Past perspectives for the future: foundations for sustainable development in East Africa
2014 (English)In: Journal of Archaeological Science, ISSN 0305-4403, E-ISSN 1095-9238, Vol. 51, 12-21 p.Article in journal (Refereed) Published
East African ecosystems are shaped by long-term interactions with a dynamic climate and increasing human interventions. Whereas in the past the latter have often been regarded solely in a negative light, more recent research from the perspective of historical ecology has shown that there has often been a strong beneficial connection between people and ecosystems in East Africa. These relationships are now being strained by the rapidly developing and growing population, and their associated resource needs. Predicted future climatic and atmospheric change will further impact on human-ecosystem relationships culminating in a host of challenges for their management and sustainable development, compounded by a backdrop of governance, land tenure and economic constraints. Understanding how ecosystem-human interactions have changed over time and space can only be derived from combining archaeological, historical and palaeoecological data. Although crucial gaps remain, the number and resolution of these important archives from East Africa is growing rapidly, and the application of new techniques and proxies is allowing a more comprehensive understanding of past ecosystem response to climate change to be developed. When used in conjunction it is possible to disentangle human from climate change impacts, and assess how the former interacts with major environmental changes such as increased use offire, changing herbivore densities and increased atmospheric CO2 concentration. With forecasted environmental change it is imperative that our understanding of past human-ecosystem interactions is queried to impart effective long term conservation and land use management strategies. Such an approach, that has its foundation in the long term, will enhance possibilities for a sustainable future for East African ecosystems and maximise the livelihoods of the populations that rely on them.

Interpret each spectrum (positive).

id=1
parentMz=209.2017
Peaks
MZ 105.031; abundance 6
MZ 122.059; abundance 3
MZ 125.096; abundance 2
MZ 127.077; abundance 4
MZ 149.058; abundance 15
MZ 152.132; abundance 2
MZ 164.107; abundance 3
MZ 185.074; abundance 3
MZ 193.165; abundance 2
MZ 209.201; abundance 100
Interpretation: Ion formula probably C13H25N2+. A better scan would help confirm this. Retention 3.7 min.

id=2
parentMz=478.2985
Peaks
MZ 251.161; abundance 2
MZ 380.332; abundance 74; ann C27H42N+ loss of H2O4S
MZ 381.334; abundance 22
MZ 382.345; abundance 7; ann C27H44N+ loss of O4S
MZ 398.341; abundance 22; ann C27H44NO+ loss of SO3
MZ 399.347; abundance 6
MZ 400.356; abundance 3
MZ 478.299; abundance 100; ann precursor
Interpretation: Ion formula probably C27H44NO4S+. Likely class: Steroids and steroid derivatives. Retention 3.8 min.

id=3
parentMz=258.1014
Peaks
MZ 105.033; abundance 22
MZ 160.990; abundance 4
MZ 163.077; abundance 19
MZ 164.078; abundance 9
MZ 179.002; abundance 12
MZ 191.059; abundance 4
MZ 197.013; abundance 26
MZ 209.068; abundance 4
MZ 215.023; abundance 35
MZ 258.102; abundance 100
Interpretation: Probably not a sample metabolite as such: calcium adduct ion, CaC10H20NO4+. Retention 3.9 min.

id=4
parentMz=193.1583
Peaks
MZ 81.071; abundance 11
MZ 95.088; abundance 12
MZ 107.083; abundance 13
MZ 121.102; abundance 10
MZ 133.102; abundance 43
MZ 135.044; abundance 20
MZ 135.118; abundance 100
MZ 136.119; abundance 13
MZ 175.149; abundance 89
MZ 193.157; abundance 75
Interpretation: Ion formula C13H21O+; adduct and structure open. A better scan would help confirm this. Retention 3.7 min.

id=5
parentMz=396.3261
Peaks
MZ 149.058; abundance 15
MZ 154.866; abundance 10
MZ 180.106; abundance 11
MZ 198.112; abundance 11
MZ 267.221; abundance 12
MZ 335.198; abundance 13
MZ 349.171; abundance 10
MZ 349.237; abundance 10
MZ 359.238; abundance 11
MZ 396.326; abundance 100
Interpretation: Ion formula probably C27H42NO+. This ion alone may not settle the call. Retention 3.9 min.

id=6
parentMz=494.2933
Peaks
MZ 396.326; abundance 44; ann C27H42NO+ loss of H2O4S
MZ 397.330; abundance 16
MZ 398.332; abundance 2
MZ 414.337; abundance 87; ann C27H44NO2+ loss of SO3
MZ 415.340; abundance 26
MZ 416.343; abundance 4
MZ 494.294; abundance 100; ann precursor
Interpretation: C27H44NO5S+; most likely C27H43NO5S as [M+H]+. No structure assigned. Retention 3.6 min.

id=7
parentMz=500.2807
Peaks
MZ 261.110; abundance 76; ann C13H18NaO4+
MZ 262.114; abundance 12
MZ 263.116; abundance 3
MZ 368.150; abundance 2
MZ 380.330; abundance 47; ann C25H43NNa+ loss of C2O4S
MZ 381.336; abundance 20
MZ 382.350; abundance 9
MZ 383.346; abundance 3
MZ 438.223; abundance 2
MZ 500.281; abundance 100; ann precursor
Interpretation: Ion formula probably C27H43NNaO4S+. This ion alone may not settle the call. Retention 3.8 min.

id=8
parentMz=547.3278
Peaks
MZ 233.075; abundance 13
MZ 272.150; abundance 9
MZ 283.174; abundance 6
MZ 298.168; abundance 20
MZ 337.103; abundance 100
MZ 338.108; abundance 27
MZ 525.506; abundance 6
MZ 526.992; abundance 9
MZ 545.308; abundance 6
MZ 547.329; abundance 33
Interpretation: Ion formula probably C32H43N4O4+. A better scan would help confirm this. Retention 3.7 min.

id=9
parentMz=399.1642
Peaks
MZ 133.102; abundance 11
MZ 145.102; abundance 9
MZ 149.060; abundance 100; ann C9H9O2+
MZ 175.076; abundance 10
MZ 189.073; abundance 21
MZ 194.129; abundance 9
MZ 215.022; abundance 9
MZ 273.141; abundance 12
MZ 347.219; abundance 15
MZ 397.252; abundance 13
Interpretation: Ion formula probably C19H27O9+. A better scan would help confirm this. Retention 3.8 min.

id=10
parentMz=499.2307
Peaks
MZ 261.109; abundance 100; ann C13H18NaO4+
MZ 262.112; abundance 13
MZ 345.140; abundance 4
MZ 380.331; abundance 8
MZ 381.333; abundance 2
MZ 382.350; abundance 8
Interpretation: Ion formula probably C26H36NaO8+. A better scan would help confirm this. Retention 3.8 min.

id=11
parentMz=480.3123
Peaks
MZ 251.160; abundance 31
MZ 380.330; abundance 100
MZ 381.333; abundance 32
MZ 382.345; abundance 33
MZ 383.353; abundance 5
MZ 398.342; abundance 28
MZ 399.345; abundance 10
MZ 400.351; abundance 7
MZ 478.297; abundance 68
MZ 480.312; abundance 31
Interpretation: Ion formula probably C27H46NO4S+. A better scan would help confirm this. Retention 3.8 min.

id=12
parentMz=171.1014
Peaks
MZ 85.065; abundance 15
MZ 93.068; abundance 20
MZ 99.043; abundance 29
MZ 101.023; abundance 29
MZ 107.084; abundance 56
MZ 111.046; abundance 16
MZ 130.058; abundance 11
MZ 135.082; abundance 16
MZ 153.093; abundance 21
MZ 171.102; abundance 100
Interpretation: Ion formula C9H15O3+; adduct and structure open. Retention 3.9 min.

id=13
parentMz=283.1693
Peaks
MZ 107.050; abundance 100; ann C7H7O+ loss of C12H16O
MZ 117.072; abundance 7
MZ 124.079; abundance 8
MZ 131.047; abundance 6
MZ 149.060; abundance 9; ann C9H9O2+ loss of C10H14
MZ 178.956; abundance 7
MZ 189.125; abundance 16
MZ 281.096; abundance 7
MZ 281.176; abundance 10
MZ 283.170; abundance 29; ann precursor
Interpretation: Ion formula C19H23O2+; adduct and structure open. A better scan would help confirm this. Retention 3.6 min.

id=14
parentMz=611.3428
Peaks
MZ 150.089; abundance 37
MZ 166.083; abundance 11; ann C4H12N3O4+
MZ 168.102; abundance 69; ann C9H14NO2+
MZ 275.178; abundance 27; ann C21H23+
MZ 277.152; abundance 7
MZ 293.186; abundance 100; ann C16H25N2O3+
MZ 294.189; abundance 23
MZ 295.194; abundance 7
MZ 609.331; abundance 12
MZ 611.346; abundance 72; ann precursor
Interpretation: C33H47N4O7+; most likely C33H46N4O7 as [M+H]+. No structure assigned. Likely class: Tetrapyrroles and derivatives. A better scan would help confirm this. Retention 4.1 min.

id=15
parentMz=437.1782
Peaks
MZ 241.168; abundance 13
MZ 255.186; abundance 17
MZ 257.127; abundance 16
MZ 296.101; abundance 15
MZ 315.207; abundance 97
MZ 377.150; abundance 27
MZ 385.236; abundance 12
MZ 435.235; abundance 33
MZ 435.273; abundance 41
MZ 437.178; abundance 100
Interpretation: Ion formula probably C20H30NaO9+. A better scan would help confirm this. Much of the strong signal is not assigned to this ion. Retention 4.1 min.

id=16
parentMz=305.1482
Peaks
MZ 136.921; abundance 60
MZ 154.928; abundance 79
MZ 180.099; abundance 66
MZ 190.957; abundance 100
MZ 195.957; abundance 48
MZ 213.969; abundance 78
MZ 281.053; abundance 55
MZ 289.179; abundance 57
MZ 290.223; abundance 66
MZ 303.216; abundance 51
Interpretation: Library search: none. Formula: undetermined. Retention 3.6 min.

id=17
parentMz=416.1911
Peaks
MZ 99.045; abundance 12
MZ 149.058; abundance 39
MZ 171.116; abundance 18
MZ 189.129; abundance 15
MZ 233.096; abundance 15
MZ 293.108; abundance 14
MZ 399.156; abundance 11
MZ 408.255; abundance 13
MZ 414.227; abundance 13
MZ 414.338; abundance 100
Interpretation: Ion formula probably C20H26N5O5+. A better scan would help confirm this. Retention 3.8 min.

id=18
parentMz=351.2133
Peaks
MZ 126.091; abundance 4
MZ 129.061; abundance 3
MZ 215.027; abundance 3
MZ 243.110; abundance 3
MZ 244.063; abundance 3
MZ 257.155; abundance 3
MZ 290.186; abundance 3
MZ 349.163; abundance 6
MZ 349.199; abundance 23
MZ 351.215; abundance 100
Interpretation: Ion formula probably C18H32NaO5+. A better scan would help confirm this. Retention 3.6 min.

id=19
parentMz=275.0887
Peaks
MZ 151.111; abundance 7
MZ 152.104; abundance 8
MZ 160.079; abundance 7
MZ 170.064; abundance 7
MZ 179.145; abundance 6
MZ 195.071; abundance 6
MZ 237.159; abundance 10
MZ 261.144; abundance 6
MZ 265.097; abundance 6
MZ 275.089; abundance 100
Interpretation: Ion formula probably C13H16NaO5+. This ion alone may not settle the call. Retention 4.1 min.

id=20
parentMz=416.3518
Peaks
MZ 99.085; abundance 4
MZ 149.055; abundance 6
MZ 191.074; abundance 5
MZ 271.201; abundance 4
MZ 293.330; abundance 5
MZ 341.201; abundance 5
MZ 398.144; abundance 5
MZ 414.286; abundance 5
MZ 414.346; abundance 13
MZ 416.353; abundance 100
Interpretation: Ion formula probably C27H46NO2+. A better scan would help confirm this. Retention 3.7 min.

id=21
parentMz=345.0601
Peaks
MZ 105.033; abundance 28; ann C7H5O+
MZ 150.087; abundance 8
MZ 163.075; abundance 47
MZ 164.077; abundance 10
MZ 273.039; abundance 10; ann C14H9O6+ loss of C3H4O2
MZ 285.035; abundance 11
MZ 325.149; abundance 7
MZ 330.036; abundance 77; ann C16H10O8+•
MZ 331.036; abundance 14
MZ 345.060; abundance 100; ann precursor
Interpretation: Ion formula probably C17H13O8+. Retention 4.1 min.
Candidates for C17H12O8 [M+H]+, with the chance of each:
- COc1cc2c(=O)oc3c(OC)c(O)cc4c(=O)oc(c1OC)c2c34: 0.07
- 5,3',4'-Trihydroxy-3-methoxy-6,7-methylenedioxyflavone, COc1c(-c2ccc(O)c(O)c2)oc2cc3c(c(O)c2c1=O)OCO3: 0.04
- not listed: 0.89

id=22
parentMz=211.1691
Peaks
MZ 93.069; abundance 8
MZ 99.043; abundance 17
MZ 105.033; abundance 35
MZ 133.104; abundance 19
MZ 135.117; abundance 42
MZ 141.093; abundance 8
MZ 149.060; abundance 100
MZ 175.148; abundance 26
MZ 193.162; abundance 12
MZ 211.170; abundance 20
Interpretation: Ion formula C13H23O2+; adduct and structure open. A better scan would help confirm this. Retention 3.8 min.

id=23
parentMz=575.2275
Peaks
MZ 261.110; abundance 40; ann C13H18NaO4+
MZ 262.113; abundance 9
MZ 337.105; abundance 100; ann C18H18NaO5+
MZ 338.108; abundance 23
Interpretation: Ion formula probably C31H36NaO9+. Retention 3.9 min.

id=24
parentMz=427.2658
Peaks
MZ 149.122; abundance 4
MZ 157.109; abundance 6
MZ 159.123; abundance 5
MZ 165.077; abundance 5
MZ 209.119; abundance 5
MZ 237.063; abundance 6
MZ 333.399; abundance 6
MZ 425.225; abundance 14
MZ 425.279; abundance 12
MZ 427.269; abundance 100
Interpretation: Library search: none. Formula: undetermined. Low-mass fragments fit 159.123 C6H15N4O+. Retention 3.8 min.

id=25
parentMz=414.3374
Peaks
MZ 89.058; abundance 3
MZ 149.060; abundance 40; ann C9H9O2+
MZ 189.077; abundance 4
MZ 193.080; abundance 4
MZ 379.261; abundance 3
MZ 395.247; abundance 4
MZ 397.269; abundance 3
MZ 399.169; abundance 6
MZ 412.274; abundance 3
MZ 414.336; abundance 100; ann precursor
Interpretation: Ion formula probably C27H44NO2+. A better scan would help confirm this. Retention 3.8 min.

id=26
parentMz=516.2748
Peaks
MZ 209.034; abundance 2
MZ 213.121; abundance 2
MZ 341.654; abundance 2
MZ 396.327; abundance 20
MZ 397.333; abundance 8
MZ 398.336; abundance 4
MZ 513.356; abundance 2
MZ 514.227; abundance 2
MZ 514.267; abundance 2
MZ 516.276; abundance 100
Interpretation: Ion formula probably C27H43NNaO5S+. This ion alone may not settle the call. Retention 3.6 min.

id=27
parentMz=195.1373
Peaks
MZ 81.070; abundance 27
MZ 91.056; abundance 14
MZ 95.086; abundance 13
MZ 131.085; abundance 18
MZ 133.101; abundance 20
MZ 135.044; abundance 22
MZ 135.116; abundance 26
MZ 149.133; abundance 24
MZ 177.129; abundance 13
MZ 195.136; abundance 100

Place, publisher, year, edition, pages
2014. Vol. 51, 12-21 p.
Archaeology, Climate change, Ecosystem services, Future Earth, Historical ecology, Palaeoecology, Resilience
Research subject Earth Science with specialization in Environmental Analysis; Archaeology
IdentifiersURN: urn:nbn:se:uu:diva-270154DOI: 10.1016/j.jas.2013.07.005OAI: oai:DiVA.org:uu-270154DiVA: diva2:886121